WE did not innovate much in the quarterfinals

Image from GamesofLegends.com

On the other hand, SSG just started coming into their own against LZ. Since SSG only needed to study a single opponent, they were able to pinpoint potential problems with LZ, particularly during the draft phase. They took advantage of the fact that LZ prioritize Jarvan IV as a flex pick and roaming mid laners for Bdd. SSG picked or banned Taliyah, and then purposefully left her up in game three to pull out Lissandra as a counter.

If C9 were able to win out during the draft phase, and just failed to properly execute their win conditions, then SSG should be the perfect team to stop WE in their tracks. SSG should be able to pull out even more champion diversity, and then follow through after load-in. They will most likely target the Mystic-Ruler and Crown-Xiye match-ups. Taric was a crucial piece of C9’s puzzle in quarterfinals, as he was for CoreJJ. Shen proved important in the C9-WE series, but SSG pulled it off even better against LZ. 

The other crucial difference between WE and SSG is their quarterfinals gold differences at 15 minutes. WE averaged 1,200 gold behind C9, while SSG averaged just over 1,000 ahead of LZ. Keep in mind, WE were still able to take the series, mostly because of their strong scaling picks, such as Kog’Maw, Corki, Cho’Gath and Maokai. Beyond a certain period in the game, these picks overcome their early game gold deficits and come online. SSG will need to be sure they cut the games shorter.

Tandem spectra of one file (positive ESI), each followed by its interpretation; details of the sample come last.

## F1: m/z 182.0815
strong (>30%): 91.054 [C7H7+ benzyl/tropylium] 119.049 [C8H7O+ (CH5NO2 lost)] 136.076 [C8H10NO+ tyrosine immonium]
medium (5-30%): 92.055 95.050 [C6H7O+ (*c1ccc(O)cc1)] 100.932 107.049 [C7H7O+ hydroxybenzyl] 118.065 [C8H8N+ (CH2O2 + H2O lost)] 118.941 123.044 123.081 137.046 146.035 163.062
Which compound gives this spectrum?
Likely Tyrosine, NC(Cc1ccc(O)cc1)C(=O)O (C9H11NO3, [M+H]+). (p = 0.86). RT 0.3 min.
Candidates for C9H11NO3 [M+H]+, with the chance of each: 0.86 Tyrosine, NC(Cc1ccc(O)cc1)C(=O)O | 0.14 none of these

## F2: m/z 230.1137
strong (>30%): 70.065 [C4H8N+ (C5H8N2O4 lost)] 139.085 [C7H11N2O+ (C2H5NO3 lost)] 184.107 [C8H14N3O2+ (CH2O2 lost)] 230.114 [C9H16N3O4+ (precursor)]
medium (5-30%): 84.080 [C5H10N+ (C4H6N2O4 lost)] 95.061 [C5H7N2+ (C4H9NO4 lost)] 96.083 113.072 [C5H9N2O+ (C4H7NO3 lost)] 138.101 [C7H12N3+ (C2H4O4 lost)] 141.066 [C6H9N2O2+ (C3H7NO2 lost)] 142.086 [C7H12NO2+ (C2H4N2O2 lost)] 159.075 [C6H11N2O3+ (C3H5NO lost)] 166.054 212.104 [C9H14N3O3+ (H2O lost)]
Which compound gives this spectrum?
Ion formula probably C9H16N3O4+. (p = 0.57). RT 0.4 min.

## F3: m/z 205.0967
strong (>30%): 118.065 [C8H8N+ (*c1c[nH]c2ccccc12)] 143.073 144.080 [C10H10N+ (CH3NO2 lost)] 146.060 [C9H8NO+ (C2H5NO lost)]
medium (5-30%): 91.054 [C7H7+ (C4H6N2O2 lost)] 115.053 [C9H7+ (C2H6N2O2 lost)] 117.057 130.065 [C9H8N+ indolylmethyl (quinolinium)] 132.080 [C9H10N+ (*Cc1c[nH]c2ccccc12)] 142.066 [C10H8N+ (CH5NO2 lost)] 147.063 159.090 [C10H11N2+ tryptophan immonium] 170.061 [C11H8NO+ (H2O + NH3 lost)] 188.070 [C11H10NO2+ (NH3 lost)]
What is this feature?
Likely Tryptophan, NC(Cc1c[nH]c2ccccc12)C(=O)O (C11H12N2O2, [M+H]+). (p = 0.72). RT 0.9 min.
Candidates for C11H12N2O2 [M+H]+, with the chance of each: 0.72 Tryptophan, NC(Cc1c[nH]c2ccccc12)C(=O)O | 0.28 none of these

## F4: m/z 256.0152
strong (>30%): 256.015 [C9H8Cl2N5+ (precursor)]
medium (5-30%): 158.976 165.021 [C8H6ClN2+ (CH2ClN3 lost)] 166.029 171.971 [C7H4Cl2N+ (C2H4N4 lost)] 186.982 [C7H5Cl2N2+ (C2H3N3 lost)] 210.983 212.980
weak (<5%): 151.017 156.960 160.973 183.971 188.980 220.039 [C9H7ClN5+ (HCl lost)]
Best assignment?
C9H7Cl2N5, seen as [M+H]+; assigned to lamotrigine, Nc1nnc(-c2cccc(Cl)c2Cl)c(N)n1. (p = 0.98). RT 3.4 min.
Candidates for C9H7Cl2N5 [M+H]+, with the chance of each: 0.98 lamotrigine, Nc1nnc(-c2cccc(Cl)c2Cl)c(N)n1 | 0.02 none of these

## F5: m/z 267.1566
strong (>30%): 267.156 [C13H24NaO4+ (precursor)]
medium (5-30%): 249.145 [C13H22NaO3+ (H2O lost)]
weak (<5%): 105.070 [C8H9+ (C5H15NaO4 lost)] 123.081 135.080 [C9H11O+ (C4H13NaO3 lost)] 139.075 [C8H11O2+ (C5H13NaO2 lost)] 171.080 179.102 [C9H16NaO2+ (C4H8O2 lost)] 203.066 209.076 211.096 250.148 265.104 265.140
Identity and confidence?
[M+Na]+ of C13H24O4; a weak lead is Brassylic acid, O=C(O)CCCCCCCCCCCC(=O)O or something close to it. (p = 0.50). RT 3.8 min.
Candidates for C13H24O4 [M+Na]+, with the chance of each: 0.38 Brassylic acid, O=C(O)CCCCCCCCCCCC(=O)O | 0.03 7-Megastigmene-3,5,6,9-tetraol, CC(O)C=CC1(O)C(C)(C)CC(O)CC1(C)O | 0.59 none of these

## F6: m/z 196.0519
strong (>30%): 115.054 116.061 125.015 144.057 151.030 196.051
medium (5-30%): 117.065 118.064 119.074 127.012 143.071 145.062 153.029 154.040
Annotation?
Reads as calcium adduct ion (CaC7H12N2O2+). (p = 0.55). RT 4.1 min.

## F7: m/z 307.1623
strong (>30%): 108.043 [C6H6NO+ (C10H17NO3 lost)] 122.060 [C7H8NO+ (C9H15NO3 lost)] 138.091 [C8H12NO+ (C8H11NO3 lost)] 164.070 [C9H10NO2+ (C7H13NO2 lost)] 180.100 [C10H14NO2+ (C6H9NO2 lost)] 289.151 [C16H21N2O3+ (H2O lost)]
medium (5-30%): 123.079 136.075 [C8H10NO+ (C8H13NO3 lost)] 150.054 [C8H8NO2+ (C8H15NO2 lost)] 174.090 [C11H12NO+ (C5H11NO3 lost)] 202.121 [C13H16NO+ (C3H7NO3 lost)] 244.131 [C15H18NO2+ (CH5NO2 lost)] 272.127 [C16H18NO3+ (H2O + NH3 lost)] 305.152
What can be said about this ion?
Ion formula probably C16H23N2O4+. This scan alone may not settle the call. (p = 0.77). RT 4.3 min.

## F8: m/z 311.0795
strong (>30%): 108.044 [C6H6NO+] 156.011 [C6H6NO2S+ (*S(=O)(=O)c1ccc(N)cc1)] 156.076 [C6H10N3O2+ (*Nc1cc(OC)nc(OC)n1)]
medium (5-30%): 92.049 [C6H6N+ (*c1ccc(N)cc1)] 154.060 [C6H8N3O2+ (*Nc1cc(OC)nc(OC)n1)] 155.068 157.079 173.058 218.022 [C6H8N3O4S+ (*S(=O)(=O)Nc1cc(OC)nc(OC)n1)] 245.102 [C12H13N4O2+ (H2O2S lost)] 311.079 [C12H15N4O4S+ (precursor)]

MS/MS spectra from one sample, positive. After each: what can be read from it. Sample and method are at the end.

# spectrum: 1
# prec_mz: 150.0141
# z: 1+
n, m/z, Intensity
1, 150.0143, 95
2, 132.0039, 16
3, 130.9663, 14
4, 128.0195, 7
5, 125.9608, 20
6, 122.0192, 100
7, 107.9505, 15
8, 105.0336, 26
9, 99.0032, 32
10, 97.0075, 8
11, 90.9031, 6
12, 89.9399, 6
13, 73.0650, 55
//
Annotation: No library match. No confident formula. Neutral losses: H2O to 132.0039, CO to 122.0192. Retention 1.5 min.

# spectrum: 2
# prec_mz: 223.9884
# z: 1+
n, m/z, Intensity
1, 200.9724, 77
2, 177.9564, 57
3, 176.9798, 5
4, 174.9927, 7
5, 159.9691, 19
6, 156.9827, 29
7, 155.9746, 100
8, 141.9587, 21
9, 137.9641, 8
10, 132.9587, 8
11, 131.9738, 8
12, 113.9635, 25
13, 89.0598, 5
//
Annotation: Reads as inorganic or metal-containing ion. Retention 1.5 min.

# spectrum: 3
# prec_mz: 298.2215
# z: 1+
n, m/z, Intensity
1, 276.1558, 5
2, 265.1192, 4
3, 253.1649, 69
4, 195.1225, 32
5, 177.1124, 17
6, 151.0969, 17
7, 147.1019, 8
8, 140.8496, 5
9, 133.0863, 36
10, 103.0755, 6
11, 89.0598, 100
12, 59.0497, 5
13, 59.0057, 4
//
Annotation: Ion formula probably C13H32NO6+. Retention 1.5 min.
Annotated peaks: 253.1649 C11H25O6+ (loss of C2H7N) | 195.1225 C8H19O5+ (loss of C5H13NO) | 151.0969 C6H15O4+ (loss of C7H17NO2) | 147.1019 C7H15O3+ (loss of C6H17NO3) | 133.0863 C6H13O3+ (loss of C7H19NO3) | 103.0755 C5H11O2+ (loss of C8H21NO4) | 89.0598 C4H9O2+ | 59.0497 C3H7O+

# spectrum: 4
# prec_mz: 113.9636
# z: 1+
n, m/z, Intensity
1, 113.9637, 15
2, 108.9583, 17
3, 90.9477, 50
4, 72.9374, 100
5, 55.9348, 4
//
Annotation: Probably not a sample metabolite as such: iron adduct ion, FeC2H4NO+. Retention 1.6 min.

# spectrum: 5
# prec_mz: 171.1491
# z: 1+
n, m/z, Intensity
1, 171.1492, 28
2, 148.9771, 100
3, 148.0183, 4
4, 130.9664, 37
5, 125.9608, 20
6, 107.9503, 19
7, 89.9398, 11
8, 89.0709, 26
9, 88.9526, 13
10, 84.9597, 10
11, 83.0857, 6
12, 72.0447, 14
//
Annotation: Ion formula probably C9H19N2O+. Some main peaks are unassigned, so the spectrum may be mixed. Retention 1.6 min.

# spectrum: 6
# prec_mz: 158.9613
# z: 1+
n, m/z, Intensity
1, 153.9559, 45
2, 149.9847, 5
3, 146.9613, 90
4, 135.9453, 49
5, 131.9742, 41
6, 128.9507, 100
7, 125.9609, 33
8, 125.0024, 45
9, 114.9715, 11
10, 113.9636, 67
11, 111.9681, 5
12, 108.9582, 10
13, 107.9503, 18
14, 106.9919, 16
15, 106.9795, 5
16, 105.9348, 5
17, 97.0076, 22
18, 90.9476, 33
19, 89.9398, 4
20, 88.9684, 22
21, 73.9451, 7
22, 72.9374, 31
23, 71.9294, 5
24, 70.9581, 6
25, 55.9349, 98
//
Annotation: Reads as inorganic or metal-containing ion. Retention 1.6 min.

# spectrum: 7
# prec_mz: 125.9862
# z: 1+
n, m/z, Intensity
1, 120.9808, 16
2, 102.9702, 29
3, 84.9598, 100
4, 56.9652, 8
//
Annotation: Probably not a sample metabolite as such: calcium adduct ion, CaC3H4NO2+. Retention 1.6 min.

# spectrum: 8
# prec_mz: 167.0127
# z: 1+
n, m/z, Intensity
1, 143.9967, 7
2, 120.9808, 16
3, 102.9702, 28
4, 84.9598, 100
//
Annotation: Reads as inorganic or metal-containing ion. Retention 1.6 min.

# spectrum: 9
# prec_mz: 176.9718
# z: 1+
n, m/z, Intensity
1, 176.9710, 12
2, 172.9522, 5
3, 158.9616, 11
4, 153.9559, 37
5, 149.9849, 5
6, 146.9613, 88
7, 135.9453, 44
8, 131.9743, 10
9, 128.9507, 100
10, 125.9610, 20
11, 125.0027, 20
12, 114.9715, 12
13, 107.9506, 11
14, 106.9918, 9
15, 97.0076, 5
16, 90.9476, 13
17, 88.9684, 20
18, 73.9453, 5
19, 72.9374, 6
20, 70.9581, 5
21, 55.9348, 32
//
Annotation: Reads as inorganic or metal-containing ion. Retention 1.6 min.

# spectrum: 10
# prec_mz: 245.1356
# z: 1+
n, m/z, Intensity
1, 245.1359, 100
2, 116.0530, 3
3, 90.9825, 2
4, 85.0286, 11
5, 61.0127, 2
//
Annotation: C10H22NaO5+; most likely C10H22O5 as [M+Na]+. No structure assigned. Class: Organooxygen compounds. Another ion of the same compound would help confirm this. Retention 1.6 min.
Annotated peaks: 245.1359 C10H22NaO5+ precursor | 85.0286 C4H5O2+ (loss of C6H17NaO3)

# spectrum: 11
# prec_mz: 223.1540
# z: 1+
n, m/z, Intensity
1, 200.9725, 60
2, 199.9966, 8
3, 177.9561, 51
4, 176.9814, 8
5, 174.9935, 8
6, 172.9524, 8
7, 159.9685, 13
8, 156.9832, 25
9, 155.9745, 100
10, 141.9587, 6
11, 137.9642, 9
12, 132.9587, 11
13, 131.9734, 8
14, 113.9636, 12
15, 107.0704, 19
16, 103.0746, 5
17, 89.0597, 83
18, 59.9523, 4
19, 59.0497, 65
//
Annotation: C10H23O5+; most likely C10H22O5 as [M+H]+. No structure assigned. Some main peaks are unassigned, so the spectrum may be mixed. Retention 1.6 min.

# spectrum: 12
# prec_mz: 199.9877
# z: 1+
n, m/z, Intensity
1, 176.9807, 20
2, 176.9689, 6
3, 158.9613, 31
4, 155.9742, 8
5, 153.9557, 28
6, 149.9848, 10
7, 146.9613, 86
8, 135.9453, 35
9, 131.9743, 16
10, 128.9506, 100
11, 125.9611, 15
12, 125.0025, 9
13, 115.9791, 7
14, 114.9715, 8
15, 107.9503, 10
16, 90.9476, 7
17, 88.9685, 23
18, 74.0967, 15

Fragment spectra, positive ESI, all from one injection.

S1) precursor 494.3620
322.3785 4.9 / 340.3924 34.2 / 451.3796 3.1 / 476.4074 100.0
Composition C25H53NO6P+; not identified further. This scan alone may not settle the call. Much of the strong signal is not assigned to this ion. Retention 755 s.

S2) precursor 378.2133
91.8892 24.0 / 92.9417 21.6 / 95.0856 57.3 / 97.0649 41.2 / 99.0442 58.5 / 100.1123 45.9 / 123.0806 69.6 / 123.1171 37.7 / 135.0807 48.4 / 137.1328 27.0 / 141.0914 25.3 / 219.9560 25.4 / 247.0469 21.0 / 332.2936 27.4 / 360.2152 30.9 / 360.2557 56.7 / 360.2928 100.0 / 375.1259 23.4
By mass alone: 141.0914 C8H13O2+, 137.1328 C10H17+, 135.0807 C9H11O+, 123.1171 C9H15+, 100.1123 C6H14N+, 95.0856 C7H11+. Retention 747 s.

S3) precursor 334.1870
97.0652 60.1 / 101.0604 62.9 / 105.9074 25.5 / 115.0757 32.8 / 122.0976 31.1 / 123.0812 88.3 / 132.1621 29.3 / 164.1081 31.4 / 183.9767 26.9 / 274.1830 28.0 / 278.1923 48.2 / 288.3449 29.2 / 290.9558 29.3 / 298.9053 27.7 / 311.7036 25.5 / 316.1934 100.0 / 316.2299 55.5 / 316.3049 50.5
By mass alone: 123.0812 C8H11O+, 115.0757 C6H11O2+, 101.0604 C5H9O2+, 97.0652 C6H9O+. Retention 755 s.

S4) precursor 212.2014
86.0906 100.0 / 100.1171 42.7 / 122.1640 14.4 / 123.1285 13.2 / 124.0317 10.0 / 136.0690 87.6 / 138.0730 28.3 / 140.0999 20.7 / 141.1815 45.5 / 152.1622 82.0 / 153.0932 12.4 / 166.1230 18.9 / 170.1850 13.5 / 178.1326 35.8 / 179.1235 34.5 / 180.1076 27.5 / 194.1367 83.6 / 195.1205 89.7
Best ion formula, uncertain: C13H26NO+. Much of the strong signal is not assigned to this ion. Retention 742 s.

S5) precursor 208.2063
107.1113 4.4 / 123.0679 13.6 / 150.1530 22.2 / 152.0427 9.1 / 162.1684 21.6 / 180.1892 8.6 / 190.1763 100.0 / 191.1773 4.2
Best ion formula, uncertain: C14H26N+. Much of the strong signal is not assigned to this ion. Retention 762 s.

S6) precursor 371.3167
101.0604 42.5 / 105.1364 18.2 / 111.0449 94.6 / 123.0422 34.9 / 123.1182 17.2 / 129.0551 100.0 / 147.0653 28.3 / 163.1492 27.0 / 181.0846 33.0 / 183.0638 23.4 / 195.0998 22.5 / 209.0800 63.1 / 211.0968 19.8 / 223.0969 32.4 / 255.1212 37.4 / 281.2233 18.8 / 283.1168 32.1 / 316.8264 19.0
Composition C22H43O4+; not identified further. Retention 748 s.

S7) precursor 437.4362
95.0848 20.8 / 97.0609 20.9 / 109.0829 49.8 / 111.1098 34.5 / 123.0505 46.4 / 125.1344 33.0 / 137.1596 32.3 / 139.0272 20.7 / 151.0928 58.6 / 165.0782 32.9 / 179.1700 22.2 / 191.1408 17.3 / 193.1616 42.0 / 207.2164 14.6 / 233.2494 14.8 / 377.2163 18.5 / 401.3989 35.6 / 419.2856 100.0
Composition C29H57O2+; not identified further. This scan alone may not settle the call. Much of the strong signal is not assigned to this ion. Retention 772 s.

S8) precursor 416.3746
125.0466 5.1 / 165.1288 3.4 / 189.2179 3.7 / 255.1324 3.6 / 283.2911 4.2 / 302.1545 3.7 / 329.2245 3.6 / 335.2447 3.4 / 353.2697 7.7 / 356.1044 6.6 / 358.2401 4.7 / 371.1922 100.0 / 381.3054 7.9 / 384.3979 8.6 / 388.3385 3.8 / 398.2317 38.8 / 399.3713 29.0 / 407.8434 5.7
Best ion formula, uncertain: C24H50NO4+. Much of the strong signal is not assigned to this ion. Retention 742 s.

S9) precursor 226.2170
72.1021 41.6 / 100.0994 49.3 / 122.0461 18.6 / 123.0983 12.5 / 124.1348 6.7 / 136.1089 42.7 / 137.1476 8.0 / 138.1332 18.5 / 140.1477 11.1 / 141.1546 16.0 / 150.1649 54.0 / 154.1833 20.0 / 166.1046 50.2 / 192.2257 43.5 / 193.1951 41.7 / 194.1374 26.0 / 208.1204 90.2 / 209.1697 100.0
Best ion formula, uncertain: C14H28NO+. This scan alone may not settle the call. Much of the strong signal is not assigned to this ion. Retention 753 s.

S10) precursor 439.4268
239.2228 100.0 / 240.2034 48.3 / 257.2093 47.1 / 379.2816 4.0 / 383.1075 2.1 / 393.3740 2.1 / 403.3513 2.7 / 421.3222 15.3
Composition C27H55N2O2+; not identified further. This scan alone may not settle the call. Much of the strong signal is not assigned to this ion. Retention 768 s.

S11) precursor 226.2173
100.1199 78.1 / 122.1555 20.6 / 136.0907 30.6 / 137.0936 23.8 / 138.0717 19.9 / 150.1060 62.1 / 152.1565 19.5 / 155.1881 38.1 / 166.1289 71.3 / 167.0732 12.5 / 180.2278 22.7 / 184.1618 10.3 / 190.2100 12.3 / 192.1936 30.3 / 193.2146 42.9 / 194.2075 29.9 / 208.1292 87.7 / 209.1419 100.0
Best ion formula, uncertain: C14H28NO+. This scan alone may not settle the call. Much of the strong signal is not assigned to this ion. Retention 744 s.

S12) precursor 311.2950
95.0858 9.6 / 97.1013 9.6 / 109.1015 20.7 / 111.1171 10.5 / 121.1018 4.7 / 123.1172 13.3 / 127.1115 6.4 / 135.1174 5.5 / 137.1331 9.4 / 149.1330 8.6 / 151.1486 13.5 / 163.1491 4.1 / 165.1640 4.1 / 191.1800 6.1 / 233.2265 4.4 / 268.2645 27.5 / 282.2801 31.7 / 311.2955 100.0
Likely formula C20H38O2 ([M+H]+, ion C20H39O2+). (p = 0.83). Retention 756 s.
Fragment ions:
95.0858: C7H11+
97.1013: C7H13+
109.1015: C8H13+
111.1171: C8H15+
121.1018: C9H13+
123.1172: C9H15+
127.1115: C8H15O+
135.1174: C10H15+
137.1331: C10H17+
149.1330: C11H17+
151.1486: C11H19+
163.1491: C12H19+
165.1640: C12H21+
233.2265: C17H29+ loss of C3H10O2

Flexibility

RNG was inflexible during quarterfinals

Image from GamesofLegends.com

RNG is facing SKT on the other side of the semifinals bracket. Flexibility, or lack thereof, is the key contrast between these two squads. RNG’s players have played an average of 4.4 total champions during the World Championship so far. SKT’s players average 5.8. Faker and Wolf have played eight and seven different champions, while Xiaohu and Ming have played five and four. This openness to adaptation will be the main catalyst for SKT to make it through semifinals.

For the most part, RNG has relied on Uzi’s late-game team-fighting on Tristana, Kog’Maw and Twitch to carry them to victory. They draft Ardent Censer supports, zoning and roaming mid laners, Jarvan IV and Sejuani in the jungle and AP tanks in the top lane. Meanwhile, SKT leans on Huni to mostly split-push, although he has played Cho’Gath three times. Blank and Peanut exclusively draft Jarvan IV, Sejuani and Gragas. Faker has shown supportive, roaming, assassin and hyper-carry mid laners. Bang and Wolf have run early pressure and late-scaling bottom lanes. Wolf even played Braum and Tahm Kench against Misfits.

SKT are notoriously good at studying single opponents for best-of-five series. Misfits became a thorn in their side when they started drafting engage supports, Ivern jungle and Karma mid. These types of bold innovations forced SKT to become pliable. RNG are much less likely to bring these shake-ups to the table, which will give SKT much more confidence.

SKT were flexible during quarterfinals

Image from GamesofLegends.com